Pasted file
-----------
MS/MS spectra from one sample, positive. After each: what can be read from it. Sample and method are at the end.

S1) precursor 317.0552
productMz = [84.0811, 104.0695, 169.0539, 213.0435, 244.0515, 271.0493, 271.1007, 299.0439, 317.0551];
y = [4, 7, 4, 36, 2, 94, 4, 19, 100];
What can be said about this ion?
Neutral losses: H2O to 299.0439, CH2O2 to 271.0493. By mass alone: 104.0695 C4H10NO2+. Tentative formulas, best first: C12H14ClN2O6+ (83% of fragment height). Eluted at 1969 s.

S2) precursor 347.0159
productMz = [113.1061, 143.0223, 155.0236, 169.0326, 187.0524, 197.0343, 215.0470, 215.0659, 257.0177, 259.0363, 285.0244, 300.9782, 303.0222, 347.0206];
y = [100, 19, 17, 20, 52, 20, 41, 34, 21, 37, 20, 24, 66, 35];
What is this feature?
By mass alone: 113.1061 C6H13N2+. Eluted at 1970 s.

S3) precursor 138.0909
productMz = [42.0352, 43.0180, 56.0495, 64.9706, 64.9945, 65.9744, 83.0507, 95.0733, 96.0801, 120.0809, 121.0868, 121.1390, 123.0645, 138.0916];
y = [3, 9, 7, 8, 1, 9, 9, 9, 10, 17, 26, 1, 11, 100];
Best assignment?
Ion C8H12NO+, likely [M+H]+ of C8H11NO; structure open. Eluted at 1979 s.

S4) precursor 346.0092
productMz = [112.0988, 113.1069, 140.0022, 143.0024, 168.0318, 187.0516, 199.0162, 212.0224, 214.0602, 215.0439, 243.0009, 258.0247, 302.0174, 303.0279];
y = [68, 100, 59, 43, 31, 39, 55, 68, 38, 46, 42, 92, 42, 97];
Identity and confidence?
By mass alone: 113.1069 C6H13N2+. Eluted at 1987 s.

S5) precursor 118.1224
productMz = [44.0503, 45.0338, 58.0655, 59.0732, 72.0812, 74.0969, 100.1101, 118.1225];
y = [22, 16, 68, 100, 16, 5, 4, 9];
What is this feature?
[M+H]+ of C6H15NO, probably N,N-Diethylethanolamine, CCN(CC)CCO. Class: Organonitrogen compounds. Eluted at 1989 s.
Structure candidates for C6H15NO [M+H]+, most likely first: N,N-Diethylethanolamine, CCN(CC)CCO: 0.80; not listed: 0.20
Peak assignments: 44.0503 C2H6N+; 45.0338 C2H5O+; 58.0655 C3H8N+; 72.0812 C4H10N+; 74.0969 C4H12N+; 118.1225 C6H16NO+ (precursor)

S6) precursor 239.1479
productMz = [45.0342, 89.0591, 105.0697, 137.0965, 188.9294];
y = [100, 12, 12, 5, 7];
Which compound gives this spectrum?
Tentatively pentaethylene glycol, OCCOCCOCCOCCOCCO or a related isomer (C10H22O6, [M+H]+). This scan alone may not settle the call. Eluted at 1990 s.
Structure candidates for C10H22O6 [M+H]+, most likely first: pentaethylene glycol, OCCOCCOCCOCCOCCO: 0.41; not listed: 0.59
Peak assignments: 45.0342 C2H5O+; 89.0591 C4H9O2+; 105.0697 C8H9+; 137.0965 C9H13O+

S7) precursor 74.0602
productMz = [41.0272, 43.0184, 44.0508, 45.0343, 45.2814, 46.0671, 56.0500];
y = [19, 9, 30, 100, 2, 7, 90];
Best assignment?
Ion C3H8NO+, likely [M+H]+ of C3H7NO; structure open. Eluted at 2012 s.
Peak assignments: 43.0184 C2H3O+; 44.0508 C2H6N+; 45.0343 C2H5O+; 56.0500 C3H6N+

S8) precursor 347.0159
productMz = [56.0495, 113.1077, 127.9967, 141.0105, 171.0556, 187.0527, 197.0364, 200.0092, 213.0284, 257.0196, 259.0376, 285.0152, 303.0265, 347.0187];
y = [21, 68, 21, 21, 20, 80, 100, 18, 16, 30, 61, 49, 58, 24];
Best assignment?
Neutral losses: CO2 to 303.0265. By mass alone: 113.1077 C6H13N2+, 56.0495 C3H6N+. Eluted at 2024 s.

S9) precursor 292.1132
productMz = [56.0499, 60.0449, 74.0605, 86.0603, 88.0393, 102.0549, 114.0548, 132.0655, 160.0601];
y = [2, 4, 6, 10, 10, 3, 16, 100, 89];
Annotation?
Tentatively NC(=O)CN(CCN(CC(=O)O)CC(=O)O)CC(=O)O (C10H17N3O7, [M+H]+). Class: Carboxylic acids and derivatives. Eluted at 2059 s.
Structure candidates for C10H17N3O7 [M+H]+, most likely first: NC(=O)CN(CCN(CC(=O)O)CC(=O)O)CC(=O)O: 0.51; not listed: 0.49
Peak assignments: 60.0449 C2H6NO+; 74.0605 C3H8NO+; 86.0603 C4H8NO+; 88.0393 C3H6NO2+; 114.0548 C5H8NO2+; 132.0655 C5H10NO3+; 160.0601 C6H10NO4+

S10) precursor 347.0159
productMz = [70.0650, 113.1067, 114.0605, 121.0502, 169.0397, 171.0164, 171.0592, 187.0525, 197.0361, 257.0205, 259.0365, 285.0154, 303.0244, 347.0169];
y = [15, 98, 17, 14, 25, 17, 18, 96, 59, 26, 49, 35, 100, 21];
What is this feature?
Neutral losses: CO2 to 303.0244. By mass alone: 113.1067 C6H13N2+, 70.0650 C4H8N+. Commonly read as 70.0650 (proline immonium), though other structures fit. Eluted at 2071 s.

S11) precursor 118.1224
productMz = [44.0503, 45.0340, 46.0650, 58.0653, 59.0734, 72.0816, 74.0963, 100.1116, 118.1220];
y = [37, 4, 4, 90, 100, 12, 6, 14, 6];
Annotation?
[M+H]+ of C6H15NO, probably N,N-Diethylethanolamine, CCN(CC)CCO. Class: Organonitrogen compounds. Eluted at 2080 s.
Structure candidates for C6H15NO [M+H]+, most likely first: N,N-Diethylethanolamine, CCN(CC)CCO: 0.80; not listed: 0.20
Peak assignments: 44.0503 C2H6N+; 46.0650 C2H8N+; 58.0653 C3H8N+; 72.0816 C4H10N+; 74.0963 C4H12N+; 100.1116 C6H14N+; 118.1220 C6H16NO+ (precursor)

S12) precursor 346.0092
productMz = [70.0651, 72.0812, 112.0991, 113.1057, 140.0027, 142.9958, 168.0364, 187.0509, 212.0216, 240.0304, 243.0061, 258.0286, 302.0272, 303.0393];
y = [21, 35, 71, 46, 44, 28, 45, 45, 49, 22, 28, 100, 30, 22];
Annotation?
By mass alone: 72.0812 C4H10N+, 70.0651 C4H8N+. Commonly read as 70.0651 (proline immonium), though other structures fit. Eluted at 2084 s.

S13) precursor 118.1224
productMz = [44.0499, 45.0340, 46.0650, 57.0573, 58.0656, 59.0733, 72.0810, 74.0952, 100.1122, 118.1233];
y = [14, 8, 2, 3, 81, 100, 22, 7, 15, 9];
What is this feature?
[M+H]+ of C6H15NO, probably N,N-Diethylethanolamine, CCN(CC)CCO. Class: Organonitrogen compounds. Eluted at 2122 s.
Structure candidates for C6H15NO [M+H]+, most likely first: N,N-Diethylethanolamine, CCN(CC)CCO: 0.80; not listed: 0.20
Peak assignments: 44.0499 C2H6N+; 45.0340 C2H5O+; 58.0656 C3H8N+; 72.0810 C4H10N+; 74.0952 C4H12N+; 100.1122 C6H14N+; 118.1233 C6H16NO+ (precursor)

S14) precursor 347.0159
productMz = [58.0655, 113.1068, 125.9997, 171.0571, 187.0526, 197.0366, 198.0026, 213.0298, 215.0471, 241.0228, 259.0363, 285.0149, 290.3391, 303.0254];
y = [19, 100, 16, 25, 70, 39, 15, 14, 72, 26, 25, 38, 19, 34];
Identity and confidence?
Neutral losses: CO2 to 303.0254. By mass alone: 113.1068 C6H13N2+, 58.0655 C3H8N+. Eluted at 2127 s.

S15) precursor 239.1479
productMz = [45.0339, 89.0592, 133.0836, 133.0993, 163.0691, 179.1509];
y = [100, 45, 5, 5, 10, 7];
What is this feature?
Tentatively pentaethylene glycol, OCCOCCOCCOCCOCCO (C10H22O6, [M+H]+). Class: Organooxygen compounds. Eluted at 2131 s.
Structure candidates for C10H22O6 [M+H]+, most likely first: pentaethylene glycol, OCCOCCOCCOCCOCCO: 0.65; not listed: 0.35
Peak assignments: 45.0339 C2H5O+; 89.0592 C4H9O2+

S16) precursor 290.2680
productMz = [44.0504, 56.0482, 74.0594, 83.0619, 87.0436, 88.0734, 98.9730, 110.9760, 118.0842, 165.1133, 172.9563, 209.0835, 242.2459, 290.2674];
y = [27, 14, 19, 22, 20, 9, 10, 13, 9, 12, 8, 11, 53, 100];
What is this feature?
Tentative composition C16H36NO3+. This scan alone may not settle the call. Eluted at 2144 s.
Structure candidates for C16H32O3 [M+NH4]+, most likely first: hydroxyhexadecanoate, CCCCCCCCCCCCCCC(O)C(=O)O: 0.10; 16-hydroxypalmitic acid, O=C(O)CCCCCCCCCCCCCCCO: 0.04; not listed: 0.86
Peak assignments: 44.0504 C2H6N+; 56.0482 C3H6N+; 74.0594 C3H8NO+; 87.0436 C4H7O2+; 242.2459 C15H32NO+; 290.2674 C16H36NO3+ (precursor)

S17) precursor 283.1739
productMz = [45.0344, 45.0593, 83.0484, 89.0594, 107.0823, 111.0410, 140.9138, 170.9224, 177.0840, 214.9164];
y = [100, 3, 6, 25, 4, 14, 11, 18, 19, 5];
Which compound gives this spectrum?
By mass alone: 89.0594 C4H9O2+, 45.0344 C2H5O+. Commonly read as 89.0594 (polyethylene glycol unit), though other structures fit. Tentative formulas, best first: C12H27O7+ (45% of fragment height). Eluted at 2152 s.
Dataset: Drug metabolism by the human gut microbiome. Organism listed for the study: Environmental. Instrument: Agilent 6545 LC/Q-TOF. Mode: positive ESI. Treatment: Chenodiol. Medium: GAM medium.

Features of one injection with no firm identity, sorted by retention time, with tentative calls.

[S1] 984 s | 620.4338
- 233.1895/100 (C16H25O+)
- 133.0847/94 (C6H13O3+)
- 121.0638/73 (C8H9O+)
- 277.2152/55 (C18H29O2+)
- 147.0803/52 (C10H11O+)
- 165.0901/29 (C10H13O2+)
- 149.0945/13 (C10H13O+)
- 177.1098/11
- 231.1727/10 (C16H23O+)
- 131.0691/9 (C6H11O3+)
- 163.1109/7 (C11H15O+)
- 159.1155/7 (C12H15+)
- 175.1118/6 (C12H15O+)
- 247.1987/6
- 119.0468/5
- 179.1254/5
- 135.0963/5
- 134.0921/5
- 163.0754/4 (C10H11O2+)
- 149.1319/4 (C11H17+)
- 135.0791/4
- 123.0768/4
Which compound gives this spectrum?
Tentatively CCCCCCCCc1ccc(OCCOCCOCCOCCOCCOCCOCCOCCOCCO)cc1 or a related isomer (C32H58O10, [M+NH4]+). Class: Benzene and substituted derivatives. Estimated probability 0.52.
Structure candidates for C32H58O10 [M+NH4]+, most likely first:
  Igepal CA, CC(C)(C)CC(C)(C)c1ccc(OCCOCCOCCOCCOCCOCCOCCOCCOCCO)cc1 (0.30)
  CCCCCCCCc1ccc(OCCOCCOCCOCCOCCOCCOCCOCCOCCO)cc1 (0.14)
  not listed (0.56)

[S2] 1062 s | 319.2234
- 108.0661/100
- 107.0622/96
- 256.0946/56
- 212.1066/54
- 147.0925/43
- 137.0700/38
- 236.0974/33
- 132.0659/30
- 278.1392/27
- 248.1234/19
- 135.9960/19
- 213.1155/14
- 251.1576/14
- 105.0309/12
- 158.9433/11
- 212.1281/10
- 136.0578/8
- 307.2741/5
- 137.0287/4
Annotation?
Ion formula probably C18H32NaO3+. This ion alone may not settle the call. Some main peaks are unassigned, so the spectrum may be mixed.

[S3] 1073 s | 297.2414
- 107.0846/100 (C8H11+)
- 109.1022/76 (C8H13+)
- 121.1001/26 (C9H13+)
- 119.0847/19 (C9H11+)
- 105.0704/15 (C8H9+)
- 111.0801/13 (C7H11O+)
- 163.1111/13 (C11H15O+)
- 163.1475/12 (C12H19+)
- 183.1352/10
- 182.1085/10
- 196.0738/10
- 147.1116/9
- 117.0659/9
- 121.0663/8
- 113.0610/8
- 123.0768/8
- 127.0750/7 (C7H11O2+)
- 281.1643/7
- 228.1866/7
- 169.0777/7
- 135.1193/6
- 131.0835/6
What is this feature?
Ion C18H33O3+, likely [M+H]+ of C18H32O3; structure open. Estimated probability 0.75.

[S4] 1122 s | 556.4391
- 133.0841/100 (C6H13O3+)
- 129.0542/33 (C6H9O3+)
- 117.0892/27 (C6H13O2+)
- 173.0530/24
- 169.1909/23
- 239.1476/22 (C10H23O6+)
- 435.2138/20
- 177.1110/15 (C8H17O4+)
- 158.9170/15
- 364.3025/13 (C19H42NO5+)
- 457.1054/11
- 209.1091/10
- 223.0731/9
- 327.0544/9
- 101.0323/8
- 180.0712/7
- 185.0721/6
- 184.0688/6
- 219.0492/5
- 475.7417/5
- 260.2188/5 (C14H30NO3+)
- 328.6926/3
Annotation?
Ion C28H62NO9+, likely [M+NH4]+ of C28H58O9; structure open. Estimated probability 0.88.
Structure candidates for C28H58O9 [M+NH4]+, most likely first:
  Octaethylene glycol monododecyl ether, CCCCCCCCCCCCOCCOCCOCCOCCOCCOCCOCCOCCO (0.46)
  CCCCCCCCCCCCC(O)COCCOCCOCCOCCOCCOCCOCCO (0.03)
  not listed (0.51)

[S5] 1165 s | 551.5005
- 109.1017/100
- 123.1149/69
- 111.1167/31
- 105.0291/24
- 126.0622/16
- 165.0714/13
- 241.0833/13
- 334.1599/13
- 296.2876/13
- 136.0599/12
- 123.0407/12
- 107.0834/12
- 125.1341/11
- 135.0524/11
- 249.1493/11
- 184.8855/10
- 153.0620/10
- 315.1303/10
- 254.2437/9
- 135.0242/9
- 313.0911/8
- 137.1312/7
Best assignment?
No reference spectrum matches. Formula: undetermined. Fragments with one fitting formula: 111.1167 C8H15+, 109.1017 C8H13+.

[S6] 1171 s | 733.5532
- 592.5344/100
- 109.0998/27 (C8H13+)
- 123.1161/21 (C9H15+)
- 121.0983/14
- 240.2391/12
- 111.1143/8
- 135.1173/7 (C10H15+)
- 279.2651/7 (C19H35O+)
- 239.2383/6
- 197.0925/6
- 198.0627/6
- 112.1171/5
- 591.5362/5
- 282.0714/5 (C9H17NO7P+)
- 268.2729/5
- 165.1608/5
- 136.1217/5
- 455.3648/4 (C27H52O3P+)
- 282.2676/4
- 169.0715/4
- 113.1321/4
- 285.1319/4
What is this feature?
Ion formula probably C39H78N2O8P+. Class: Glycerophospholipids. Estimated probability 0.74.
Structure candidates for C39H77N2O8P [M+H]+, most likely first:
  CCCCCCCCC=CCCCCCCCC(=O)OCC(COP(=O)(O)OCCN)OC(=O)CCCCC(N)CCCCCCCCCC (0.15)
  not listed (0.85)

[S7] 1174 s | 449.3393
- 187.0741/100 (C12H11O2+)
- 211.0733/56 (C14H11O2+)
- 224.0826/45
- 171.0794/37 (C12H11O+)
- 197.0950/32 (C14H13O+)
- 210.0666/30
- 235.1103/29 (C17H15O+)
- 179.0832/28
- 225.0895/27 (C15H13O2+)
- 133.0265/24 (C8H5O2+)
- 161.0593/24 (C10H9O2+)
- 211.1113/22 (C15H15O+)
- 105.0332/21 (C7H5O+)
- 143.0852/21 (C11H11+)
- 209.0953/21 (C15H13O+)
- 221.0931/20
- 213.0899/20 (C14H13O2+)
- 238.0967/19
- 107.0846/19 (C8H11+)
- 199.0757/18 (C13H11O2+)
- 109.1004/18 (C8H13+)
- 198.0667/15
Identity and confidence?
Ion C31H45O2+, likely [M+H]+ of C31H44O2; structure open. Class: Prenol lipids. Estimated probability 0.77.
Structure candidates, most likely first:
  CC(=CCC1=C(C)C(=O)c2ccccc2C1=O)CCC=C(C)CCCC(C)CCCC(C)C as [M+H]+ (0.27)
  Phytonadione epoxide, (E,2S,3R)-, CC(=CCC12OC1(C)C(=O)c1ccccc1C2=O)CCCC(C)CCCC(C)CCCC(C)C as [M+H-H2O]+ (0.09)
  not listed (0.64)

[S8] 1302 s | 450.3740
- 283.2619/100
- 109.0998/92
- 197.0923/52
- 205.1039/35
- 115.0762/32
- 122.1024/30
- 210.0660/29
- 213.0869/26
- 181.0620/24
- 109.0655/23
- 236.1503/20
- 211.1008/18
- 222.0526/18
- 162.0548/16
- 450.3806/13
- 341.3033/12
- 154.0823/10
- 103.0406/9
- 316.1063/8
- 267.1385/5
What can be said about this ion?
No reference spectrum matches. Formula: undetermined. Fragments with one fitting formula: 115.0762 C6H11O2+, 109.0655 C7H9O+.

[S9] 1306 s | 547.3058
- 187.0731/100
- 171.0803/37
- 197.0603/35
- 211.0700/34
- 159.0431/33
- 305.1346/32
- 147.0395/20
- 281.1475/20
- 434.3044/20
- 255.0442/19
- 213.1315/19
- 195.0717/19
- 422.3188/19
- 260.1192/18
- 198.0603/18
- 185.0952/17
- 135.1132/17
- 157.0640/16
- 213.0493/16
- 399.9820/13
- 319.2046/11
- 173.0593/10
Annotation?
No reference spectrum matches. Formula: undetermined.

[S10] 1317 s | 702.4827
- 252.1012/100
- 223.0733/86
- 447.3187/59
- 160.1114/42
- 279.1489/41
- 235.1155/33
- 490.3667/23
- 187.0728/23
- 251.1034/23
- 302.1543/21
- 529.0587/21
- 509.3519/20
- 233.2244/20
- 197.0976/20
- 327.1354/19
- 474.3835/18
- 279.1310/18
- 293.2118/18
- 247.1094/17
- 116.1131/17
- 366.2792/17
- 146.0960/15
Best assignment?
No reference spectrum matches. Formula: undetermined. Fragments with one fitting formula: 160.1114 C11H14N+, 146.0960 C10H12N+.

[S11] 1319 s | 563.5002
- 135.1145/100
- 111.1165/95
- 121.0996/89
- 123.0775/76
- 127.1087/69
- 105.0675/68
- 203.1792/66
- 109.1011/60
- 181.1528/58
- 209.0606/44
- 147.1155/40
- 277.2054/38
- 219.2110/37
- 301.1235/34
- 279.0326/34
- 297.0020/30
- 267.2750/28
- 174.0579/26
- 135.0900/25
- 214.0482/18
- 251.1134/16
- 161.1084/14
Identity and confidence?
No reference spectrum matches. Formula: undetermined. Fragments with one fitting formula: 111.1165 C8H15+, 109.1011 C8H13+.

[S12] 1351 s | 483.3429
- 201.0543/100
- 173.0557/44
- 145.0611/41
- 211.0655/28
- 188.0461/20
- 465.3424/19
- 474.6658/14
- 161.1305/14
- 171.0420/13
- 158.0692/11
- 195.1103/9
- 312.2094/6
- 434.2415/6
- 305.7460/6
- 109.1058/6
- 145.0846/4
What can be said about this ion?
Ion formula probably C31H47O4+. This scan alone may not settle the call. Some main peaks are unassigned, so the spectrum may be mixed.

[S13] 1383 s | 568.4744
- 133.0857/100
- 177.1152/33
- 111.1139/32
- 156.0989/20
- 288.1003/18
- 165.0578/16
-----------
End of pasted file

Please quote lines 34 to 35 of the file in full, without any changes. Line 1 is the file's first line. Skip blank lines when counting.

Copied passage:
Structure candidates for C10H22O6 [M+H]+, most likely first: pentaethylene glycol, OCCOCCOCCOCCOCCO: 0.41; not listed: 0.59
Peak assignments: 45.0342 C2H5O+; 89.0591 C4H9O2+; 105.0697 C8H9+; 137.0965 C9H13O+